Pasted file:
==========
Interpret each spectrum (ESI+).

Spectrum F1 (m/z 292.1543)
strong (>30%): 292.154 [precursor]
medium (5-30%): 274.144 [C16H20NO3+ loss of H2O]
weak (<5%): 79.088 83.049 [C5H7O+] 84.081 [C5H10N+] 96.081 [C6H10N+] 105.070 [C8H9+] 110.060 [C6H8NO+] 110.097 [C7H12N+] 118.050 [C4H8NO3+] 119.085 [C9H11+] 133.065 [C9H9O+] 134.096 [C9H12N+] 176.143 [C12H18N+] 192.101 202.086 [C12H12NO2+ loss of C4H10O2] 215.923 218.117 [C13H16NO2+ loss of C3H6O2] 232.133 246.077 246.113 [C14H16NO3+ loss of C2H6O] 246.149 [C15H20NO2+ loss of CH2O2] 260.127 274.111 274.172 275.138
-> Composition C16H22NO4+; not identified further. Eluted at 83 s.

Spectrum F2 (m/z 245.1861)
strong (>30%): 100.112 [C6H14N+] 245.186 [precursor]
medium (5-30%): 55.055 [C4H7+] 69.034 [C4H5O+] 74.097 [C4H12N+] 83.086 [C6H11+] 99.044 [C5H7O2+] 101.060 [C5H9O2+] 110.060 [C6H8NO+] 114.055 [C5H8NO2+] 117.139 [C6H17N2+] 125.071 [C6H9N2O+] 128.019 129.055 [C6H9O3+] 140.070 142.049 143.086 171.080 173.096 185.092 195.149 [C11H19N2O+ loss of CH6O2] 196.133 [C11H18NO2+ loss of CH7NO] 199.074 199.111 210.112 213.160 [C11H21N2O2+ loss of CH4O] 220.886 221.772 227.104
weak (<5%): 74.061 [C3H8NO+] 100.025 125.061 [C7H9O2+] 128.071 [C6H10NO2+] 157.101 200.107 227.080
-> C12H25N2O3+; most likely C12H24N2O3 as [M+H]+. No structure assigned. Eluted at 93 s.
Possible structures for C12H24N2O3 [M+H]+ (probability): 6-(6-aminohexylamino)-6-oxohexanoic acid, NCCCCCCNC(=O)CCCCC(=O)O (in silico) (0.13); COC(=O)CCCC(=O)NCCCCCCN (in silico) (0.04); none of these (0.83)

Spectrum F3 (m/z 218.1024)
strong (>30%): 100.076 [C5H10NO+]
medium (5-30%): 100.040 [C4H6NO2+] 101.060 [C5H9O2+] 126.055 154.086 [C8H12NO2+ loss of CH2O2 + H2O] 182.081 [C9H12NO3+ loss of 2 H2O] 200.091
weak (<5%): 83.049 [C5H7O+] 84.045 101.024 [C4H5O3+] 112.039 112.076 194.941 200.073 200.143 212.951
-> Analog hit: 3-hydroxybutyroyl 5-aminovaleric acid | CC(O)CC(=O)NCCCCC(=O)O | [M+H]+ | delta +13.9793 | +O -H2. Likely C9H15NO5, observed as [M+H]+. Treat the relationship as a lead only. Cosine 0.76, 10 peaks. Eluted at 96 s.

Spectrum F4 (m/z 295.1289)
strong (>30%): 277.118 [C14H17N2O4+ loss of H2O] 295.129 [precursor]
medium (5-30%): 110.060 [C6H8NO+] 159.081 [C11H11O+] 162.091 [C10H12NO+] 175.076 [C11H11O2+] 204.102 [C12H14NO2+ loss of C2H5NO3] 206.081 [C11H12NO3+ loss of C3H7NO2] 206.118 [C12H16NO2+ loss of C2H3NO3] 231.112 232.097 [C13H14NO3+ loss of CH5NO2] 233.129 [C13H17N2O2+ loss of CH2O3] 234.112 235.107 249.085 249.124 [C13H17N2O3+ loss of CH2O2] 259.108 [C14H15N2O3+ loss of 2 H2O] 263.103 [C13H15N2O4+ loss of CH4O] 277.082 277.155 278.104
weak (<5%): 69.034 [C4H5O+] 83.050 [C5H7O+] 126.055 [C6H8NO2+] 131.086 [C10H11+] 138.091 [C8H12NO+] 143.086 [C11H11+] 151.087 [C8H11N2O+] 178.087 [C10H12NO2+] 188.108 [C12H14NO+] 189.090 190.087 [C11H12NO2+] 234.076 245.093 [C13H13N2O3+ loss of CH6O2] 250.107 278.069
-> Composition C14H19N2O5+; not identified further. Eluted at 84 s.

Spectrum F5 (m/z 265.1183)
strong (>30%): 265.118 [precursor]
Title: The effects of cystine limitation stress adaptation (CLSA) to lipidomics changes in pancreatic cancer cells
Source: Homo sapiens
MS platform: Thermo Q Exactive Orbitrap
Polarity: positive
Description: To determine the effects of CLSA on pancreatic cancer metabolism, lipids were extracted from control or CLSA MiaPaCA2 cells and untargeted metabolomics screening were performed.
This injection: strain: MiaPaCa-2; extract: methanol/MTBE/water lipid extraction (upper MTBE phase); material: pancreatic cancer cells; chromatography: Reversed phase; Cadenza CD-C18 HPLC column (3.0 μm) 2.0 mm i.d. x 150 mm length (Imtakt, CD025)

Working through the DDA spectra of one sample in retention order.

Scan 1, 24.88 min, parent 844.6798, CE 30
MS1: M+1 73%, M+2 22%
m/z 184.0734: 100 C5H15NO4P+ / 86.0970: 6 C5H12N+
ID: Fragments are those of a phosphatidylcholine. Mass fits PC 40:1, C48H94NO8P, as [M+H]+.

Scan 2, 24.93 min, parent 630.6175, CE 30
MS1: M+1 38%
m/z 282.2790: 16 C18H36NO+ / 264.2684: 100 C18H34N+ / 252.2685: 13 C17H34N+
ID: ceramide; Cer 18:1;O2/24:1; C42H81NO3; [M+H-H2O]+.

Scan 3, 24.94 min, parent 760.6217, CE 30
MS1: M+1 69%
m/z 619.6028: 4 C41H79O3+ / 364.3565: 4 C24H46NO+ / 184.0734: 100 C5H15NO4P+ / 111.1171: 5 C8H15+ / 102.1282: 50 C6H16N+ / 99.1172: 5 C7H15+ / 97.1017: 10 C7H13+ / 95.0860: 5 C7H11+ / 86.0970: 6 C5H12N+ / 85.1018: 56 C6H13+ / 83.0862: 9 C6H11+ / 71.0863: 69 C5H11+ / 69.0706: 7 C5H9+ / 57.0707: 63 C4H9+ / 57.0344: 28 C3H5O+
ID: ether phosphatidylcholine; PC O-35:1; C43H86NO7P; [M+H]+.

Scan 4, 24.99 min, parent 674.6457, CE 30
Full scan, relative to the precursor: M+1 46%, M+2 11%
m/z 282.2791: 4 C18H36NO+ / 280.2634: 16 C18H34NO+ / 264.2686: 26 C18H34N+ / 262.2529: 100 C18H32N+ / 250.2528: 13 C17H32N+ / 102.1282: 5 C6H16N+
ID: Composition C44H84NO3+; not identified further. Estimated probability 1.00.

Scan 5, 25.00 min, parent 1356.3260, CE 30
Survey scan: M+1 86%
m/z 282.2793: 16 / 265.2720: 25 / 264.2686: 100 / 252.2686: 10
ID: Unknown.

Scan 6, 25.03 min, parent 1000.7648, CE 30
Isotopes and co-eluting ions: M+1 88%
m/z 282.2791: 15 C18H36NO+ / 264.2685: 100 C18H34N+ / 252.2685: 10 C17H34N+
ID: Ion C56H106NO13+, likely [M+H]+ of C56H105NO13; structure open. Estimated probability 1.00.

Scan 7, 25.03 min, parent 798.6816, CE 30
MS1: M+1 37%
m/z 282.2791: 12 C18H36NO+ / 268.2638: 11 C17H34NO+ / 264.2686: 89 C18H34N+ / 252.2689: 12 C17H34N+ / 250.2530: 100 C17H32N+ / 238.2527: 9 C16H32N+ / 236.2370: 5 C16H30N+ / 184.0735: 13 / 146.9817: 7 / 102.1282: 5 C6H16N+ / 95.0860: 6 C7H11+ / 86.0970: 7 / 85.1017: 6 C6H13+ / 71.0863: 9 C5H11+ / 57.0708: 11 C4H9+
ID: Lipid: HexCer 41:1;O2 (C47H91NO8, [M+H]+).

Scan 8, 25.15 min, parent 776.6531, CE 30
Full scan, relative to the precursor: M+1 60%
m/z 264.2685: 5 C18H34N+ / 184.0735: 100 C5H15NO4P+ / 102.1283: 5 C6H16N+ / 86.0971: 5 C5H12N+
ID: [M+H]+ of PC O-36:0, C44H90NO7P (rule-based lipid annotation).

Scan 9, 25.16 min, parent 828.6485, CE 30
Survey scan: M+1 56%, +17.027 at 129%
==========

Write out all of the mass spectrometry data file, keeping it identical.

Interpret each spectrum (ESI+).

Spectrum F1 (m/z 292.1543)
strong (>30%): 292.154 [precursor]
medium (5-30%): 274.144 [C16H20NO3+ loss of H2O]
weak (<5%): 79.088 83.049 [C5H7O+] 84.081 [C5H10N+] 96.081 [C6H10N+] 105.070 [C8H9+] 110.060 [C6H8NO+] 110.097 [C7H12N+] 118.050 [C4H8NO3+] 119.085 [C9H11+] 133.065 [C9H9O+] 134.096 [C9H12N+] 176.143 [C12H18N+] 192.101 202.086 [C12H12NO2+ loss of C4H10O2] 215.923 218.117 [C13H16NO2+ loss of C3H6O2] 232.133 246.077 246.113 [C14H16NO3+ loss of C2H6O] 246.149 [C15H20NO2+ loss of CH2O2] 260.127 274.111 274.172 275.138
-> Composition C16H22NO4+; not identified further. Eluted at 83 s.

Spectrum F2 (m/z 245.1861)
strong (>30%): 100.112 [C6H14N+] 245.186 [precursor]
medium (5-30%): 55.055 [C4H7+] 69.034 [C4H5O+] 74.097 [C4H12N+] 83.086 [C6H11+] 99.044 [C5H7O2+] 101.060 [C5H9O2+] 110.060 [C6H8NO+] 114.055 [C5H8NO2+] 117.139 [C6H17N2+] 125.071 [C6H9N2O+] 128.019 129.055 [C6H9O3+] 140.070 142.049 143.086 171.080 173.096 185.092 195.149 [C11H19N2O+ loss of CH6O2] 196.133 [C11H18NO2+ loss of CH7NO] 199.074 199.111 210.112 213.160 [C11H21N2O2+ loss of CH4O] 220.886 221.772 227.104
weak (<5%): 74.061 [C3H8NO+] 100.025 125.061 [C7H9O2+] 128.071 [C6H10NO2+] 157.101 200.107 227.080
-> C12H25N2O3+; most likely C12H24N2O3 as [M+H]+. No structure assigned. Eluted at 93 s.
Possible structures for C12H24N2O3 [M+H]+ (probability): 6-(6-aminohexylamino)-6-oxohexanoic acid, NCCCCCCNC(=O)CCCCC(=O)O (in silico) (0.13); COC(=O)CCCC(=O)NCCCCCCN (in silico) (0.04); none of these (0.83)

Spectrum F3 (m/z 218.1024)
strong (>30%): 100.076 [C5H10NO+]
medium (5-30%): 100.040 [C4H6NO2+] 101.060 [C5H9O2+] 126.055 154.086 [C8H12NO2+ loss of CH2O2 + H2O] 182.081 [C9H12NO3+ loss of 2 H2O] 200.091
weak (<5%): 83.049 [C5H7O+] 84.045 101.024 [C4H5O3+] 112.039 112.076 194.941 200.073 200.143 212.951
-> Analog hit: 3-hydroxybutyroyl 5-aminovaleric acid | CC(O)CC(=O)NCCCCC(=O)O | [M+H]+ | delta +13.9793 | +O -H2. Likely C9H15NO5, observed as [M+H]+. Treat the relationship as a lead only. Cosine 0.76, 10 peaks. Eluted at 96 s.

Spectrum F4 (m/z 295.1289)
strong (>30%): 277.118 [C14H17N2O4+ loss of H2O] 295.129 [precursor]
medium (5-30%): 110.060 [C6H8NO+] 159.081 [C11H11O+] 162.091 [C10H12NO+] 175.076 [C11H11O2+] 204.102 [C12H14NO2+ loss of C2H5NO3] 206.081 [C11H12NO3+ loss of C3H7NO2] 206.118 [C12H16NO2+ loss of C2H3NO3] 231.112 232.097 [C13H14NO3+ loss of CH5NO2] 233.129 [C13H17N2O2+ loss of CH2O3] 234.112 235.107 249.085 249.124 [C13H17N2O3+ loss of CH2O2] 259.108 [C14H15N2O3+ loss of 2 H2O] 263.103 [C13H15N2O4+ loss of CH4O] 277.082 277.155 278.104
weak (<5%): 69.034 [C4H5O+] 83.050 [C5H7O+] 126.055 [C6H8NO2+] 131.086 [C10H11+] 138.091 [C8H12NO+] 143.086 [C11H11+] 151.087 [C8H11N2O+] 178.087 [C10H12NO2+] 188.108 [C12H14NO+] 189.090 190.087 [C11H12NO2+] 234.076 245.093 [C13H13N2O3+ loss of CH6O2] 250.107 278.069
-> Composition C14H19N2O5+; not identified further. Eluted at 84 s.

Spectrum F5 (m/z 265.1183)
strong (>30%): 265.118 [precursor]
Title: The effects of cystine limitation stress adaptation (CLSA) to lipidomics changes in pancreatic cancer cells
Source: Homo sapiens
MS platform: Thermo Q Exactive Orbitrap
Polarity: positive
Description: To determine the effects of CLSA on pancreatic cancer metabolism, lipids were extracted from control or CLSA MiaPaCA2 cells and untargeted metabolomics screening were performed.
This injection: strain: MiaPaCa-2; extract: methanol/MTBE/water lipid extraction (upper MTBE phase); material: pancreatic cancer cells; chromatography: Reversed phase; Cadenza CD-C18 HPLC column (3.0 μm) 2.0 mm i.d. x 150 mm length (Imtakt, CD025)

Working through the DDA spectra of one sample in retention order.

Scan 1, 24.88 min, parent 844.6798, CE 30
MS1: M+1 73%, M+2 22%
m/z 184.0734: 100 C5H15NO4P+ / 86.0970: 6 C5H12N+
ID: Fragments are those of a phosphatidylcholine. Mass fits PC 40:1, C48H94NO8P, as [M+H]+.

Scan 2, 24.93 min, parent 630.6175, CE 30
MS1: M+1 38%
m/z 282.2790: 16 C18H36NO+ / 264.2684: 100 C18H34N+ / 252.2685: 13 C17H34N+
ID: ceramide; Cer 18:1;O2/24:1; C42H81NO3; [M+H-H2O]+.

Scan 3, 24.94 min, parent 760.6217, CE 30
MS1: M+1 69%
m/z 619.6028: 4 C41H79O3+ / 364.3565: 4 C24H46NO+ / 184.0734: 100 C5H15NO4P+ / 111.1171: 5 C8H15+ / 102.1282: 50 C6H16N+ / 99.1172: 5 C7H15+ / 97.1017: 10 C7H13+ / 95.0860: 5 C7H11+ / 86.0970: 6 C5H12N+ / 85.1018: 56 C6H13+ / 83.0862: 9 C6H11+ / 71.0863: 69 C5H11+ / 69.0706: 7 C5H9+ / 57.0707: 63 C4H9+ / 57.0344: 28 C3H5O+
ID: ether phosphatidylcholine; PC O-35:1; C43H86NO7P; [M+H]+.

Scan 4, 24.99 min, parent 674.6457, CE 30
Full scan, relative to the precursor: M+1 46%, M+2 11%
m/z 282.2791: 4 C18H36NO+ / 280.2634: 16 C18H34NO+ / 264.2686: 26 C18H34N+ / 262.2529: 100 C18H32N+ / 250.2528: 13 C17H32N+ / 102.1282: 5 C6H16N+
ID: Composition C44H84NO3+; not identified further. Estimated probability 1.00.

Scan 5, 25.00 min, parent 1356.3260, CE 30
Survey scan: M+1 86%
m/z 282.2793: 16 / 265.2720: 25 / 264.2686: 100 / 252.2686: 10
ID: Unknown.

Scan 6, 25.03 min, parent 1000.7648, CE 30
Isotopes and co-eluting ions: M+1 88%
m/z 282.2791: 15 C18H36NO+ / 264.2685: 100 C18H34N+ / 252.2685: 10 C17H34N+
ID: Ion C56H106NO13+, likely [M+H]+ of C56H105NO13; structure open. Estimated probability 1.00.

Scan 7, 25.03 min, parent 798.6816, CE 30
MS1: M+1 37%
m/z 282.2791: 12 C18H36NO+ / 268.2638: 11 C17H34NO+ / 264.2686: 89 C18H34N+ / 252.2689: 12 C17H34N+ / 250.2530: 100 C17H32N+ / 238.2527: 9 C16H32N+ / 236.2370: 5 C16H30N+ / 184.0735: 13 / 146.9817: 7 / 102.1282: 5 C6H16N+ / 95.0860: 6 C7H11+ / 86.0970: 7 / 85.1017: 6 C6H13+ / 71.0863: 9 C5H11+ / 57.0708: 11 C4H9+
ID: Lipid: HexCer 41:1;O2 (C47H91NO8, [M+H]+).

Scan 8, 25.15 min, parent 776.6531, CE 30
Full scan, relative to the precursor: M+1 60%
m/z 264.2685: 5 C18H34N+ / 184.0735: 100 C5H15NO4P+ / 102.1283: 5 C6H16N+ / 86.0971: 5 C5H12N+
ID: [M+H]+ of PC O-36:0, C44H90NO7P (rule-based lipid annotation).

Scan 9, 25.16 min, parent 828.6485, CE 30
Survey scan: M+1 56%, +17.027 at 129%